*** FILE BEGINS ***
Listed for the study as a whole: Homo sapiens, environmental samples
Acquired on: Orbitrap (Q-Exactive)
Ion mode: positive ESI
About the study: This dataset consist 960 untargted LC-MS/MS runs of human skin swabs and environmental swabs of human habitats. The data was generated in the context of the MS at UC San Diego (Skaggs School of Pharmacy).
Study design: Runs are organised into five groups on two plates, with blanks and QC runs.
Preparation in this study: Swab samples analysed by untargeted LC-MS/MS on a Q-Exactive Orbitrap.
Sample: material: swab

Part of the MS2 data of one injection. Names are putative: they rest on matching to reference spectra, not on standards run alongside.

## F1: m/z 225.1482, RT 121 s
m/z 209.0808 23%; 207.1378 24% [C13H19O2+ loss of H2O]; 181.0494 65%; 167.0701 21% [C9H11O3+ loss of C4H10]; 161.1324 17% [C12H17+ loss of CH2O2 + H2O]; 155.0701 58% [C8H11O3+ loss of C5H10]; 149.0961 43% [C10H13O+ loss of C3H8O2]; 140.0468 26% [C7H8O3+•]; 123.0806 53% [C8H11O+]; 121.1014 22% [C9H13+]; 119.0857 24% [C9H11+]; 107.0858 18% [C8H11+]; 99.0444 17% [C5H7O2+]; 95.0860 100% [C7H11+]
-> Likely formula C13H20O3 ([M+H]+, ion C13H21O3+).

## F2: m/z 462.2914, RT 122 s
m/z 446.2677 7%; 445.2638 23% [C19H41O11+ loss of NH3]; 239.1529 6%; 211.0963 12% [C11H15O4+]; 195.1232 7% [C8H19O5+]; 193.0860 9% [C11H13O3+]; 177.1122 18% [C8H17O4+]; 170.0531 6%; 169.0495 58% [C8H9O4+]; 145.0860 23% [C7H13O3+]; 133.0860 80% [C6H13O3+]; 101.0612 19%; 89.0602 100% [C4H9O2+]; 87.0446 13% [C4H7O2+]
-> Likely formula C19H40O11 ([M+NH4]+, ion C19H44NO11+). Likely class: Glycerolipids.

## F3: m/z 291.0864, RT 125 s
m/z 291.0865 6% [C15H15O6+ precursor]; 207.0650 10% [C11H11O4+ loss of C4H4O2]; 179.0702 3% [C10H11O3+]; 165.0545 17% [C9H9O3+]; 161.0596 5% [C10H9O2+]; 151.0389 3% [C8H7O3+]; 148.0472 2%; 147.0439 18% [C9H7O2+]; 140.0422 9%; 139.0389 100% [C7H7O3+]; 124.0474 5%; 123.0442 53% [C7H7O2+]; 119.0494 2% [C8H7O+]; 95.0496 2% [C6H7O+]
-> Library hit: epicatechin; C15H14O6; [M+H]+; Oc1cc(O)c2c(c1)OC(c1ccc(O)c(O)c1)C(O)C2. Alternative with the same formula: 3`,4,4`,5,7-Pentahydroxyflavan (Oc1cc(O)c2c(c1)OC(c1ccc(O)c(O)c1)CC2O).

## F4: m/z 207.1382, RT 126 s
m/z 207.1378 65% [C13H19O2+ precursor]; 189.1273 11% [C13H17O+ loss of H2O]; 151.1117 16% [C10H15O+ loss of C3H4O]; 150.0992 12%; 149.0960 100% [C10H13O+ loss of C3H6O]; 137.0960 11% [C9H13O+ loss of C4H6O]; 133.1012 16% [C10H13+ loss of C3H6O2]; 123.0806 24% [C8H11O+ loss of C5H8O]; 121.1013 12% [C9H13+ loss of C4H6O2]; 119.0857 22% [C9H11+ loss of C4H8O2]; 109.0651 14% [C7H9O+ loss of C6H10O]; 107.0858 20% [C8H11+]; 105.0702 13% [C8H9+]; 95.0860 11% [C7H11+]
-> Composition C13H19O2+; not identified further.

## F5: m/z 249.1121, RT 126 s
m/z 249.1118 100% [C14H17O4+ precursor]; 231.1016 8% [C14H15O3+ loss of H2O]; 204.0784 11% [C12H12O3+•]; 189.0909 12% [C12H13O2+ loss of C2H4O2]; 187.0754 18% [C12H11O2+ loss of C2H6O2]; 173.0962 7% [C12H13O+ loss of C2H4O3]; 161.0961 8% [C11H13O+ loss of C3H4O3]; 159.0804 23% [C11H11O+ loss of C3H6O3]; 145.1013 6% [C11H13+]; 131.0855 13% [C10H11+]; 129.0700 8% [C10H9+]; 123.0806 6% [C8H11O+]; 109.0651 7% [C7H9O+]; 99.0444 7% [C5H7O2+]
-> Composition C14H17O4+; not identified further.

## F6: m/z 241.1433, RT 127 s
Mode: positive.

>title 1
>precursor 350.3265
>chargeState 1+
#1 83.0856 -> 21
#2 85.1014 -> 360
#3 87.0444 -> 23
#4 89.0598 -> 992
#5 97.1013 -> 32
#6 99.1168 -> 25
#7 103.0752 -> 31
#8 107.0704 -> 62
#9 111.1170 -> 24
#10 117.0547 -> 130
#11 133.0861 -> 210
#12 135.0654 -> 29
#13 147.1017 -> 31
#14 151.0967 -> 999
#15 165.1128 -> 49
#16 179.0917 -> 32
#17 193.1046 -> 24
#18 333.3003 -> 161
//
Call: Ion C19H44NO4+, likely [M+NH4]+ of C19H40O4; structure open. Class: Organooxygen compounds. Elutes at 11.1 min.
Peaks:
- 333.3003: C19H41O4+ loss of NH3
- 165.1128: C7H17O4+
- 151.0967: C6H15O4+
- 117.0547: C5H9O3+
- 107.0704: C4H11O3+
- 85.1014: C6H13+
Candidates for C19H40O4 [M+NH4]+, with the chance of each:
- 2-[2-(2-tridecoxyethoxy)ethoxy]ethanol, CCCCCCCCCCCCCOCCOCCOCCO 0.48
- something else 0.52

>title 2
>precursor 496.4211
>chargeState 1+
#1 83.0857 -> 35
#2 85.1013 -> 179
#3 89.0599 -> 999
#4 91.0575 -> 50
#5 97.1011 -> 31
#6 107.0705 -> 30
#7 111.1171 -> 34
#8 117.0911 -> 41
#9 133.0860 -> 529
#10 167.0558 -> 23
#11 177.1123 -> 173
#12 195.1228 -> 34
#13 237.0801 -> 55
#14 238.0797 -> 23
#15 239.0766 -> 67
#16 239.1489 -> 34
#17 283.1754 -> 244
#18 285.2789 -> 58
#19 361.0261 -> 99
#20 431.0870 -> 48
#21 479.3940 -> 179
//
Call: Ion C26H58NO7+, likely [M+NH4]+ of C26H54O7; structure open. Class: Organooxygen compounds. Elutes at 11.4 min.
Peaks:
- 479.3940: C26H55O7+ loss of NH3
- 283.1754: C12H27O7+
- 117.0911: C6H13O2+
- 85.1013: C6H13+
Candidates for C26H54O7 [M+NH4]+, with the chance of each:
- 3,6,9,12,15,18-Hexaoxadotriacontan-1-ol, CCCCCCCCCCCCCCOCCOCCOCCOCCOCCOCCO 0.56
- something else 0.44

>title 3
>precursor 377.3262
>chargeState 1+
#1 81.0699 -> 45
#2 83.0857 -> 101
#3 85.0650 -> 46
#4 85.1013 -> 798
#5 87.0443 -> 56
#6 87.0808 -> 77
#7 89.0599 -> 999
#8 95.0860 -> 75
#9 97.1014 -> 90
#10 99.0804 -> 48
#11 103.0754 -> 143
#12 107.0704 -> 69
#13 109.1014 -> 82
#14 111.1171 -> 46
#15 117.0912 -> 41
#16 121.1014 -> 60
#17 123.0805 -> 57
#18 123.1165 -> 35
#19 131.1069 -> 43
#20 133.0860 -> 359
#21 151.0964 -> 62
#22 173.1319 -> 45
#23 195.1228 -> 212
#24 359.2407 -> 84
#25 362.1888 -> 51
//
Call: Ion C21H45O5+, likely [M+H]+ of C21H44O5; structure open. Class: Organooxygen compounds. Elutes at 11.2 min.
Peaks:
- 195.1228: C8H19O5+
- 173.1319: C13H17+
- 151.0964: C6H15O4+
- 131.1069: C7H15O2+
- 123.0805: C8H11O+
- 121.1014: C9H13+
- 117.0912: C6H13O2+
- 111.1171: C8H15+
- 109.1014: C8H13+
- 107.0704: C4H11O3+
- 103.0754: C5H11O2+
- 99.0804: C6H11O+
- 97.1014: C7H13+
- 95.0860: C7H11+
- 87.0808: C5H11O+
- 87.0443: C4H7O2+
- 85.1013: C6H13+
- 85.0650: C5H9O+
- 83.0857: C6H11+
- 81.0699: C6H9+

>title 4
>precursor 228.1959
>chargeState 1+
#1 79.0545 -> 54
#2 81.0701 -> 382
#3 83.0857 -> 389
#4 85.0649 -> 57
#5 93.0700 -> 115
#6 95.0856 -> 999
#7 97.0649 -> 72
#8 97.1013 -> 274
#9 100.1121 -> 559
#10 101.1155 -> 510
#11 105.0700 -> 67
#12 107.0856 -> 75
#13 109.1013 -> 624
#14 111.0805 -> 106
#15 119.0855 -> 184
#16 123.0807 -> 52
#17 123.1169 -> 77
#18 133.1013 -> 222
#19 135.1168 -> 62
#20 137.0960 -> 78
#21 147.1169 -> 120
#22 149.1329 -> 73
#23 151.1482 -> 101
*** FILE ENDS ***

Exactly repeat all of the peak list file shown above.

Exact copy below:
Listed for the study as a whole: Homo sapiens, environmental samples
Acquired on: Orbitrap (Q-Exactive)
Ion mode: positive ESI
About the study: This dataset consist 960 untargted LC-MS/MS runs of human skin swabs and environmental swabs of human habitats. The data was generated in the context of the MS at UC San Diego (Skaggs School of Pharmacy).
Study design: Runs are organised into five groups on two plates, with blanks and QC runs.
Preparation in this study: Swab samples analysed by untargeted LC-MS/MS on a Q-Exactive Orbitrap.
Sample: material: swab

Part of the MS2 data of one injection. Names are putative: they rest on matching to reference spectra, not on standards run alongside.

## F1: m/z 225.1482, RT 121 s
m/z 209.0808 23%; 207.1378 24% [C13H19O2+ loss of H2O]; 181.0494 65%; 167.0701 21% [C9H11O3+ loss of C4H10]; 161.1324 17% [C12H17+ loss of CH2O2 + H2O]; 155.0701 58% [C8H11O3+ loss of C5H10]; 149.0961 43% [C10H13O+ loss of C3H8O2]; 140.0468 26% [C7H8O3+•]; 123.0806 53% [C8H11O+]; 121.1014 22% [C9H13+]; 119.0857 24% [C9H11+]; 107.0858 18% [C8H11+]; 99.0444 17% [C5H7O2+]; 95.0860 100% [C7H11+]
-> Likely formula C13H20O3 ([M+H]+, ion C13H21O3+).

## F2: m/z 462.2914, RT 122 s
m/z 446.2677 7%; 445.2638 23% [C19H41O11+ loss of NH3]; 239.1529 6%; 211.0963 12% [C11H15O4+]; 195.1232 7% [C8H19O5+]; 193.0860 9% [C11H13O3+]; 177.1122 18% [C8H17O4+]; 170.0531 6%; 169.0495 58% [C8H9O4+]; 145.0860 23% [C7H13O3+]; 133.0860 80% [C6H13O3+]; 101.0612 19%; 89.0602 100% [C4H9O2+]; 87.0446 13% [C4H7O2+]
-> Likely formula C19H40O11 ([M+NH4]+, ion C19H44NO11+). Likely class: Glycerolipids.

## F3: m/z 291.0864, RT 125 s
m/z 291.0865 6% [C15H15O6+ precursor]; 207.0650 10% [C11H11O4+ loss of C4H4O2]; 179.0702 3% [C10H11O3+]; 165.0545 17% [C9H9O3+]; 161.0596 5% [C10H9O2+]; 151.0389 3% [C8H7O3+]; 148.0472 2%; 147.0439 18% [C9H7O2+]; 140.0422 9%; 139.0389 100% [C7H7O3+]; 124.0474 5%; 123.0442 53% [C7H7O2+]; 119.0494 2% [C8H7O+]; 95.0496 2% [C6H7O+]
-> Library hit: epicatechin; C15H14O6; [M+H]+; Oc1cc(O)c2c(c1)OC(c1ccc(O)c(O)c1)C(O)C2. Alternative with the same formula: 3`,4,4`,5,7-Pentahydroxyflavan (Oc1cc(O)c2c(c1)OC(c1ccc(O)c(O)c1)CC2O).

## F4: m/z 207.1382, RT 126 s
m/z 207.1378 65% [C13H19O2+ precursor]; 189.1273 11% [C13H17O+ loss of H2O]; 151.1117 16% [C10H15O+ loss of C3H4O]; 150.0992 12%; 149.0960 100% [C10H13O+ loss of C3H6O]; 137.0960 11% [C9H13O+ loss of C4H6O]; 133.1012 16% [C10H13+ loss of C3H6O2]; 123.0806 24% [C8H11O+ loss of C5H8O]; 121.1013 12% [C9H13+ loss of C4H6O2]; 119.0857 22% [C9H11+ loss of C4H8O2]; 109.0651 14% [C7H9O+ loss of C6H10O]; 107.0858 20% [C8H11+]; 105.0702 13% [C8H9+]; 95.0860 11% [C7H11+]
-> Composition C13H19O2+; not identified further.

## F5: m/z 249.1121, RT 126 s
m/z 249.1118 100% [C14H17O4+ precursor]; 231.1016 8% [C14H15O3+ loss of H2O]; 204.0784 11% [C12H12O3+•]; 189.0909 12% [C12H13O2+ loss of C2H4O2]; 187.0754 18% [C12H11O2+ loss of C2H6O2]; 173.0962 7% [C12H13O+ loss of C2H4O3]; 161.0961 8% [C11H13O+ loss of C3H4O3]; 159.0804 23% [C11H11O+ loss of C3H6O3]; 145.1013 6% [C11H13+]; 131.0855 13% [C10H11+]; 129.0700 8% [C10H9+]; 123.0806 6% [C8H11O+]; 109.0651 7% [C7H9O+]; 99.0444 7% [C5H7O2+]
-> Composition C14H17O4+; not identified further.

## F6: m/z 241.1433, RT 127 s
Mode: positive.

>title 1
>precursor 350.3265
>chargeState 1+
#1 83.0856 -> 21
#2 85.1014 -> 360
#3 87.0444 -> 23
#4 89.0598 -> 992
#5 97.1013 -> 32
#6 99.1168 -> 25
#7 103.0752 -> 31
#8 107.0704 -> 62
#9 111.1170 -> 24
#10 117.0547 -> 130
#11 133.0861 -> 210
#12 135.0654 -> 29
#13 147.1017 -> 31
#14 151.0967 -> 999
#15 165.1128 -> 49
#16 179.0917 -> 32
#17 193.1046 -> 24
#18 333.3003 -> 161
//
Call: Ion C19H44NO4+, likely [M+NH4]+ of C19H40O4; structure open. Class: Organooxygen compounds. Elutes at 11.1 min.
Peaks:
- 333.3003: C19H41O4+ loss of NH3
- 165.1128: C7H17O4+
- 151.0967: C6H15O4+
- 117.0547: C5H9O3+
- 107.0704: C4H11O3+
- 85.1014: C6H13+
Candidates for C19H40O4 [M+NH4]+, with the chance of each:
- 2-[2-(2-tridecoxyethoxy)ethoxy]ethanol, CCCCCCCCCCCCCOCCOCCOCCO 0.48
- something else 0.52

>title 2
>precursor 496.4211
>chargeState 1+
#1 83.0857 -> 35
#2 85.1013 -> 179
#3 89.0599 -> 999
#4 91.0575 -> 50
#5 97.1011 -> 31
#6 107.0705 -> 30
#7 111.1171 -> 34
#8 117.0911 -> 41
#9 133.0860 -> 529
#10 167.0558 -> 23
#11 177.1123 -> 173
#12 195.1228 -> 34
#13 237.0801 -> 55
#14 238.0797 -> 23
#15 239.0766 -> 67
#16 239.1489 -> 34
#17 283.1754 -> 244
#18 285.2789 -> 58
#19 361.0261 -> 99
#20 431.0870 -> 48
#21 479.3940 -> 179
//
Call: Ion C26H58NO7+, likely [M+NH4]+ of C26H54O7; structure open. Class: Organooxygen compounds. Elutes at 11.4 min.
Peaks:
- 479.3940: C26H55O7+ loss of NH3
- 283.1754: C12H27O7+
- 117.0911: C6H13O2+
- 85.1013: C6H13+
Candidates for C26H54O7 [M+NH4]+, with the chance of each:
- 3,6,9,12,15,18-Hexaoxadotriacontan-1-ol, CCCCCCCCCCCCCCOCCOCCOCCOCCOCCOCCO 0.56
- something else 0.44

>title 3
>precursor 377.3262
>chargeState 1+
#1 81.0699 -> 45
#2 83.0857 -> 101
#3 85.0650 -> 46
#4 85.1013 -> 798
#5 87.0443 -> 56
#6 87.0808 -> 77
#7 89.0599 -> 999
#8 95.0860 -> 75
#9 97.1014 -> 90
#10 99.0804 -> 48
#11 103.0754 -> 143
#12 107.0704 -> 69
#13 109.1014 -> 82
#14 111.1171 -> 46
#15 117.0912 -> 41
#16 121.1014 -> 60
#17 123.0805 -> 57
#18 123.1165 -> 35
#19 131.1069 -> 43
#20 133.0860 -> 359
#21 151.0964 -> 62
#22 173.1319 -> 45
#23 195.1228 -> 212
#24 359.2407 -> 84
#25 362.1888 -> 51
//
Call: Ion C21H45O5+, likely [M+H]+ of C21H44O5; structure open. Class: Organooxygen compounds. Elutes at 11.2 min.
Peaks:
- 195.1228: C8H19O5+
- 173.1319: C13H17+
- 151.0964: C6H15O4+
- 131.1069: C7H15O2+
- 123.0805: C8H11O+
- 121.1014: C9H13+
- 117.0912: C6H13O2+
- 111.1171: C8H15+
- 109.1014: C8H13+
- 107.0704: C4H11O3+
- 103.0754: C5H11O2+
- 99.0804: C6H11O+
- 97.1014: C7H13+
- 95.0860: C7H11+
- 87.0808: C5H11O+
- 87.0443: C4H7O2+
- 85.1013: C6H13+
- 85.0650: C5H9O+
- 83.0857: C6H11+
- 81.0699: C6H9+

>title 4
>precursor 228.1959
>chargeState 1+
#1 79.0545 -> 54
#2 81.0701 -> 382
#3 83.0857 -> 389
#4 85.0649 -> 57
#5 93.0700 -> 115
#6 95.0856 -> 999
#7 97.0649 -> 72
#8 97.1013 -> 274
#9 100.1121 -> 559
#10 101.1155 -> 510
#11 105.0700 -> 67
#12 107.0856 -> 75
#13 109.1013 -> 624
#14 111.0805 -> 106
#15 119.0855 -> 184
#16 123.0807 -> 52
#17 123.1169 -> 77
#18 133.1013 -> 222
#19 135.1168 -> 62
#20 137.0960 -> 78
#21 147.1169 -> 120
#22 149.1329 -> 73
#23 151.1482 -> 101